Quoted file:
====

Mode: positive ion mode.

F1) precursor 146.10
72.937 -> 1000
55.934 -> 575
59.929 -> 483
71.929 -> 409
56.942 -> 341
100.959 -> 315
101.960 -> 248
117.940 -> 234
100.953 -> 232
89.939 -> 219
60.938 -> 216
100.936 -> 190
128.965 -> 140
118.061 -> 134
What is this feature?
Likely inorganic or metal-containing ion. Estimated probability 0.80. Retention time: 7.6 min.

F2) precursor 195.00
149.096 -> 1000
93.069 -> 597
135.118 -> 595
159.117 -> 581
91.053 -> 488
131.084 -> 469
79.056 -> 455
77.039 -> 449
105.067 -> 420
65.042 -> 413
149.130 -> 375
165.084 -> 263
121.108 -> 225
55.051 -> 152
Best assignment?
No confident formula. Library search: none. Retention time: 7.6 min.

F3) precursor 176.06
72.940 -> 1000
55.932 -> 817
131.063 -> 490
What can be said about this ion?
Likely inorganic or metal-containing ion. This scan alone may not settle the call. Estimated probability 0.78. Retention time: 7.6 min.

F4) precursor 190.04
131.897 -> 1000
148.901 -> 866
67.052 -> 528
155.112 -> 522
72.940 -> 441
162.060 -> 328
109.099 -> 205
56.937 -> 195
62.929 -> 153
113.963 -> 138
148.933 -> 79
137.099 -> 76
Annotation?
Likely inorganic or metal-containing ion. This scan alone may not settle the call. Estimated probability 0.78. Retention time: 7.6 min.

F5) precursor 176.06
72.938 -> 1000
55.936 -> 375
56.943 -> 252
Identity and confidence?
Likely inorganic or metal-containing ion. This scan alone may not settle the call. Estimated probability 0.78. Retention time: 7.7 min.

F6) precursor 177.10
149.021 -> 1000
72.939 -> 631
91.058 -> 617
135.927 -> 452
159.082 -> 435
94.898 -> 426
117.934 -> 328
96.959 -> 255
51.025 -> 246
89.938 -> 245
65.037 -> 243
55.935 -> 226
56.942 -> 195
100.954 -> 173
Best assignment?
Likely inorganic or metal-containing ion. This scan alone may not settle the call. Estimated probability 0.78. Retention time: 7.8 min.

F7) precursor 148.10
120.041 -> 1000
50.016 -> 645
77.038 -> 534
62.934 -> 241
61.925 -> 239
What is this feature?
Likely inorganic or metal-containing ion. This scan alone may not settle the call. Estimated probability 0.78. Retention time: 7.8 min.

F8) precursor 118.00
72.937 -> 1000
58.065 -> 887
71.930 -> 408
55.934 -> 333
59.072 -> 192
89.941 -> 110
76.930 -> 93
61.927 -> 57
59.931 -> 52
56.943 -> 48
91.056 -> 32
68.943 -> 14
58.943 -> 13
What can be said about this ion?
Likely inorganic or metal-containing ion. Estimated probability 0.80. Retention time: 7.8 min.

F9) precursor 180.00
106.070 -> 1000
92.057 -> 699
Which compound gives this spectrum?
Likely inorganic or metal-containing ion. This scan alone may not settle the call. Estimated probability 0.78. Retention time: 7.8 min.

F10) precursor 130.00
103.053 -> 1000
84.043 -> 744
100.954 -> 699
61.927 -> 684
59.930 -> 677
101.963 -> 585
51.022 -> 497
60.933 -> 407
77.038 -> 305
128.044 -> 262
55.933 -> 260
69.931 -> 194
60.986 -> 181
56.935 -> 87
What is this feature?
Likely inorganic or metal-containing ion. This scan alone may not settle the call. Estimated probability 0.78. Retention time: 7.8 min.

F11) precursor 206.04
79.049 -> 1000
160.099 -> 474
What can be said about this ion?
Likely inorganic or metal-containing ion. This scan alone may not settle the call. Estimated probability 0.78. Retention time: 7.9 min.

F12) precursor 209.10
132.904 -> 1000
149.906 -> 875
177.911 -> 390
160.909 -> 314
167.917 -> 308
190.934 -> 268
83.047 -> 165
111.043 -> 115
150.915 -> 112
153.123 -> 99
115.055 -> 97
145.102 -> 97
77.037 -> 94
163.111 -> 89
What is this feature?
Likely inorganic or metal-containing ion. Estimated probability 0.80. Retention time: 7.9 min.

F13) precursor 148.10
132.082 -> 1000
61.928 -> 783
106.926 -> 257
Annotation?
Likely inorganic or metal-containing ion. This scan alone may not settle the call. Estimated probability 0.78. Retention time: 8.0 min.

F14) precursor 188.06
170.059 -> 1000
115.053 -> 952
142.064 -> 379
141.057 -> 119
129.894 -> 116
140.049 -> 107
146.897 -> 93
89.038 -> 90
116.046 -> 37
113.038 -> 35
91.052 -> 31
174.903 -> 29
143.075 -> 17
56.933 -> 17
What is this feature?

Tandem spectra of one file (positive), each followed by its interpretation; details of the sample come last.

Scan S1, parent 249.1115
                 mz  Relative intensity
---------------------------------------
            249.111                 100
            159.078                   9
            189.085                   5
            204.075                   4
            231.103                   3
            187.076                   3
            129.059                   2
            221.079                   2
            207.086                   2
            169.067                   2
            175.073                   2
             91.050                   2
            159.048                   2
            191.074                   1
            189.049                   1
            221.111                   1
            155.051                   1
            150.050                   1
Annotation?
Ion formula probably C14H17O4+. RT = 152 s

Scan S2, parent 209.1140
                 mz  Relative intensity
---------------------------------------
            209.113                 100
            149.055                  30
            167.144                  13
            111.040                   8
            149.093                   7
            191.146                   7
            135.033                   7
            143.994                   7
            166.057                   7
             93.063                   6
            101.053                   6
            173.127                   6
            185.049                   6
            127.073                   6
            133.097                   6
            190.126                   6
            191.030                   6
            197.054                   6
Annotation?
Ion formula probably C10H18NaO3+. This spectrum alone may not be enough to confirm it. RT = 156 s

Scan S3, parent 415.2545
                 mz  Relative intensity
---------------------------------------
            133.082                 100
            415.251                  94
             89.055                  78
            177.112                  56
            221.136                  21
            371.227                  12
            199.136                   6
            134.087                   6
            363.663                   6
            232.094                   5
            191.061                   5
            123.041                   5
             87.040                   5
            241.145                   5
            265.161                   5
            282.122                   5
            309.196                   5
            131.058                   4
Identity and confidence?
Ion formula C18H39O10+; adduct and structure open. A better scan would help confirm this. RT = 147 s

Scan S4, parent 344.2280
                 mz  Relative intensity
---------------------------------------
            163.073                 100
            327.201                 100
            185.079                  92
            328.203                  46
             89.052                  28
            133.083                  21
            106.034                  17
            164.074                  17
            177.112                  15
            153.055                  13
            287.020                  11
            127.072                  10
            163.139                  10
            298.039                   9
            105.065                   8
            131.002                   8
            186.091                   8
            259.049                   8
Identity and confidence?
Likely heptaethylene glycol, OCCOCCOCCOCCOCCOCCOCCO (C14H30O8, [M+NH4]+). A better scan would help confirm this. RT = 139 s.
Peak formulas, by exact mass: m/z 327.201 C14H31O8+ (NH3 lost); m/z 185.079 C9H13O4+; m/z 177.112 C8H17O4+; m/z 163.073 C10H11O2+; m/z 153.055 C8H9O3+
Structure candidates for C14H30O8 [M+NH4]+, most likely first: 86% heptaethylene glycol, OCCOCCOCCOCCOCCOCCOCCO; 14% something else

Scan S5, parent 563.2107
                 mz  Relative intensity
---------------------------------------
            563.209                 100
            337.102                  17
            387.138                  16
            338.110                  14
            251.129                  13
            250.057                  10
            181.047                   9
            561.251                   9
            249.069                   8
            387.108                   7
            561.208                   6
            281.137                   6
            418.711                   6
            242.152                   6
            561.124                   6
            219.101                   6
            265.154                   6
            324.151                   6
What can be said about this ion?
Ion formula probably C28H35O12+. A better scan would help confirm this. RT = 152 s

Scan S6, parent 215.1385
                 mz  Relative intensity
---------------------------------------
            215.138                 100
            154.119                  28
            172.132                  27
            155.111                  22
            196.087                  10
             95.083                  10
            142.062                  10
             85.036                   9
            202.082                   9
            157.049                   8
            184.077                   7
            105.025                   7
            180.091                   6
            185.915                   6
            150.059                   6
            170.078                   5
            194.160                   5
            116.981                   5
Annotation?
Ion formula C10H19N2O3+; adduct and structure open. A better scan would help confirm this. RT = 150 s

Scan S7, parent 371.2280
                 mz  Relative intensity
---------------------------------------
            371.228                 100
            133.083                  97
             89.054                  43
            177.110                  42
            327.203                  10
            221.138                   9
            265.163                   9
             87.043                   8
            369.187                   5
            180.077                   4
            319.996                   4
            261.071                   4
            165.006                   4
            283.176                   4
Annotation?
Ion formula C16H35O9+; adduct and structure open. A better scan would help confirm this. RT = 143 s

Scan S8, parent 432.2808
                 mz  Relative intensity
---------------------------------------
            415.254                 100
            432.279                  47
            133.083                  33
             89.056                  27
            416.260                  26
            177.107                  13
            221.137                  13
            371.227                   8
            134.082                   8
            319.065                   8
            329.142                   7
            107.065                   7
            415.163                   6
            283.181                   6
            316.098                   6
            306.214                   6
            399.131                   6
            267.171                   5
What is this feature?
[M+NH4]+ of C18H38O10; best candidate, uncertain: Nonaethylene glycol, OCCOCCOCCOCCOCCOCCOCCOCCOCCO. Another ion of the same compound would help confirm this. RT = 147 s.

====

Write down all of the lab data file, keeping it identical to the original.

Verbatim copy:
Mode: positive ion mode.

F1) precursor 146.10
72.937 -> 1000
55.934 -> 575
59.929 -> 483
71.929 -> 409
56.942 -> 341
100.959 -> 315
101.960 -> 248
117.940 -> 234
100.953 -> 232
89.939 -> 219
60.938 -> 216
100.936 -> 190
128.965 -> 140
118.061 -> 134
What is this feature?
Likely inorganic or metal-containing ion. Estimated probability 0.80. Retention time: 7.6 min.

F2) precursor 195.00
149.096 -> 1000
93.069 -> 597
135.118 -> 595
159.117 -> 581
91.053 -> 488
131.084 -> 469
79.056 -> 455
77.039 -> 449
105.067 -> 420
65.042 -> 413
149.130 -> 375
165.084 -> 263
121.108 -> 225
55.051 -> 152
Best assignment?
No confident formula. Library search: none. Retention time: 7.6 min.

F3) precursor 176.06
72.940 -> 1000
55.932 -> 817
131.063 -> 490
What can be said about this ion?
Likely inorganic or metal-containing ion. This scan alone may not settle the call. Estimated probability 0.78. Retention time: 7.6 min.

F4) precursor 190.04
131.897 -> 1000
148.901 -> 866
67.052 -> 528
155.112 -> 522
72.940 -> 441
162.060 -> 328
109.099 -> 205
56.937 -> 195
62.929 -> 153
113.963 -> 138
148.933 -> 79
137.099 -> 76
Annotation?
Likely inorganic or metal-containing ion. This scan alone may not settle the call. Estimated probability 0.78. Retention time: 7.6 min.

F5) precursor 176.06
72.938 -> 1000
55.936 -> 375
56.943 -> 252
Identity and confidence?
Likely inorganic or metal-containing ion. This scan alone may not settle the call. Estimated probability 0.78. Retention time: 7.7 min.

F6) precursor 177.10
149.021 -> 1000
72.939 -> 631
91.058 -> 617
135.927 -> 452
159.082 -> 435
94.898 -> 426
117.934 -> 328
96.959 -> 255
51.025 -> 246
89.938 -> 245
65.037 -> 243
55.935 -> 226
56.942 -> 195
100.954 -> 173
Best assignment?
Likely inorganic or metal-containing ion. This scan alone may not settle the call. Estimated probability 0.78. Retention time: 7.8 min.

F7) precursor 148.10
120.041 -> 1000
50.016 -> 645
77.038 -> 534
62.934 -> 241
61.925 -> 239
What is this feature?
Likely inorganic or metal-containing ion. This scan alone may not settle the call. Estimated probability 0.78. Retention time: 7.8 min.

F8) precursor 118.00
72.937 -> 1000
58.065 -> 887
71.930 -> 408
55.934 -> 333
59.072 -> 192
89.941 -> 110
76.930 -> 93
61.927 -> 57
59.931 -> 52
56.943 -> 48
91.056 -> 32
68.943 -> 14
58.943 -> 13
What can be said about this ion?
Likely inorganic or metal-containing ion. Estimated probability 0.80. Retention time: 7.8 min.

F9) precursor 180.00
106.070 -> 1000
92.057 -> 699
Which compound gives this spectrum?
Likely inorganic or metal-containing ion. This scan alone may not settle the call. Estimated probability 0.78. Retention time: 7.8 min.

F10) precursor 130.00
103.053 -> 1000
84.043 -> 744
100.954 -> 699
61.927 -> 684
59.930 -> 677
101.963 -> 585
51.022 -> 497
60.933 -> 407
77.038 -> 305
128.044 -> 262
55.933 -> 260
69.931 -> 194
60.986 -> 181
56.935 -> 87
What is this feature?
Likely inorganic or metal-containing ion. This scan alone may not settle the call. Estimated probability 0.78. Retention time: 7.8 min.

F11) precursor 206.04
79.049 -> 1000
160.099 -> 474
What can be said about this ion?
Likely inorganic or metal-containing ion. This scan alone may not settle the call. Estimated probability 0.78. Retention time: 7.9 min.

F12) precursor 209.10
132.904 -> 1000
149.906 -> 875
177.911 -> 390
160.909 -> 314
167.917 -> 308
190.934 -> 268
83.047 -> 165
111.043 -> 115
150.915 -> 112
153.123 -> 99
115.055 -> 97
145.102 -> 97
77.037 -> 94
163.111 -> 89
What is this feature?
Likely inorganic or metal-containing ion. Estimated probability 0.80. Retention time: 7.9 min.

F13) precursor 148.10
132.082 -> 1000
61.928 -> 783
106.926 -> 257
Annotation?
Likely inorganic or metal-containing ion. This scan alone may not settle the call. Estimated probability 0.78. Retention time: 8.0 min.

F14) precursor 188.06
170.059 -> 1000
115.053 -> 952
142.064 -> 379
141.057 -> 119
129.894 -> 116
140.049 -> 107
146.897 -> 93
89.038 -> 90
116.046 -> 37
113.038 -> 35
91.052 -> 31
174.903 -> 29
143.075 -> 17
56.933 -> 17
What is this feature?

Tandem spectra of one file (positive), each followed by its interpretation; details of the sample come last.

Scan S1, parent 249.1115
                 mz  Relative intensity
---------------------------------------
            249.111                 100
            159.078                   9
            189.085                   5
            204.075                   4
            231.103                   3
            187.076                   3
            129.059                   2
            221.079                   2
            207.086                   2
            169.067                   2
            175.073                   2
             91.050                   2
            159.048                   2
            191.074                   1
            189.049                   1
            221.111                   1
            155.051                   1
            150.050                   1
Annotation?
Ion formula probably C14H17O4+. RT = 152 s

Scan S2, parent 209.1140
                 mz  Relative intensity
---------------------------------------
            209.113                 100
            149.055                  30
            167.144                  13
            111.040                   8
            149.093                   7
            191.146                   7
            135.033                   7
            143.994                   7
            166.057                   7
             93.063                   6
            101.053                   6
            173.127                   6
            185.049                   6
            127.073                   6
            133.097                   6
            190.126                   6
            191.030                   6
            197.054                   6
Annotation?
Ion formula probably C10H18NaO3+. This spectrum alone may not be enough to confirm it. RT = 156 s

Scan S3, parent 415.2545
                 mz  Relative intensity
---------------------------------------
            133.082                 100
            415.251                  94
             89.055                  78
            177.112                  56
            221.136                  21
            371.227                  12
            199.136                   6
            134.087                   6
            363.663                   6
            232.094                   5
            191.061                   5
            123.041                   5
             87.040                   5
            241.145                   5
            265.161                   5
            282.122                   5
            309.196                   5
            131.058                   4
Identity and confidence?
Ion formula C18H39O10+; adduct and structure open. A better scan would help confirm this. RT = 147 s

Scan S4, parent 344.2280
                 mz  Relative intensity
---------------------------------------
            163.073                 100
            327.201                 100
            185.079                  92
            328.203                  46
             89.052                  28
            133.083                  21
            106.034                  17
            164.074                  17
            177.112                  15
            153.055                  13
            287.020                  11
            127.072                  10
            163.139                  10
            298.039                   9
            105.065                   8
            131.002                   8
            186.091                   8
            259.049                   8
Identity and confidence?
Likely heptaethylene glycol, OCCOCCOCCOCCOCCOCCOCCO (C14H30O8, [M+NH4]+). A better scan would help confirm this. RT = 139 s.
Peak formulas, by exact mass: m/z 327.201 C14H31O8+ (NH3 lost); m/z 185.079 C9H13O4+; m/z 177.112 C8H17O4+; m/z 163.073 C10H11O2+; m/z 153.055 C8H9O3+
Structure candidates for C14H30O8 [M+NH4]+, most likely first: 86% heptaethylene glycol, OCCOCCOCCOCCOCCOCCOCCO; 14% something else

Scan S5, parent 563.2107
                 mz  Relative intensity
---------------------------------------
            563.209                 100
            337.102                  17
            387.138                  16
            338.110                  14
            251.129                  13
            250.057                  10
            181.047                   9
            561.251                   9
            249.069                   8
            387.108                   7
            561.208                   6
            281.137                   6
            418.711                   6
            242.152                   6
            561.124                   6
            219.101                   6
            265.154                   6
            324.151                   6
What can be said about this ion?
Ion formula probably C28H35O12+. A better scan would help confirm this. RT = 152 s

Scan S6, parent 215.1385
                 mz  Relative intensity
---------------------------------------
            215.138                 100
            154.119                  28
            172.132                  27
            155.111                  22
            196.087                  10
             95.083                  10
            142.062                  10
             85.036                   9
            202.082                   9
            157.049                   8
            184.077                   7
            105.025                   7
            180.091                   6
            185.915                   6
            150.059                   6
            170.078                   5
            194.160                   5
            116.981                   5
Annotation?
Ion formula C10H19N2O3+; adduct and structure open. A better scan would help confirm this. RT = 150 s

Scan S7, parent 371.2280
                 mz  Relative intensity
---------------------------------------
            371.228                 100
            133.083                  97
             89.054                  43
            177.110                  42
            327.203                  10
            221.138                   9
            265.163                   9
             87.043                   8
            369.187                   5
            180.077                   4
            319.996                   4
            261.071                   4
            165.006                   4
            283.176                   4
Annotation?
Ion formula C16H35O9+; adduct and structure open. A better scan would help confirm this. RT = 143 s

Scan S8, parent 432.2808
                 mz  Relative intensity
---------------------------------------
            415.254                 100
            432.279                  47
            133.083                  33
             89.056                  27
            416.260                  26
            177.107                  13
            221.137                  13
            371.227                   8
            134.082                   8
            319.065                   8
            329.142                   7
            107.065                   7
            415.163                   6
            283.181                   6
            316.098                   6
            306.214                   6
            399.131                   6
            267.171                   5
What is this feature?
[M+NH4]+ of C18H38O10; best candidate, uncertain: Nonaethylene glycol, OCCOCCOCCOCCOCCOCCOCCOCCOCCO. Another ion of the same compound would help confirm this. RT = 147 s.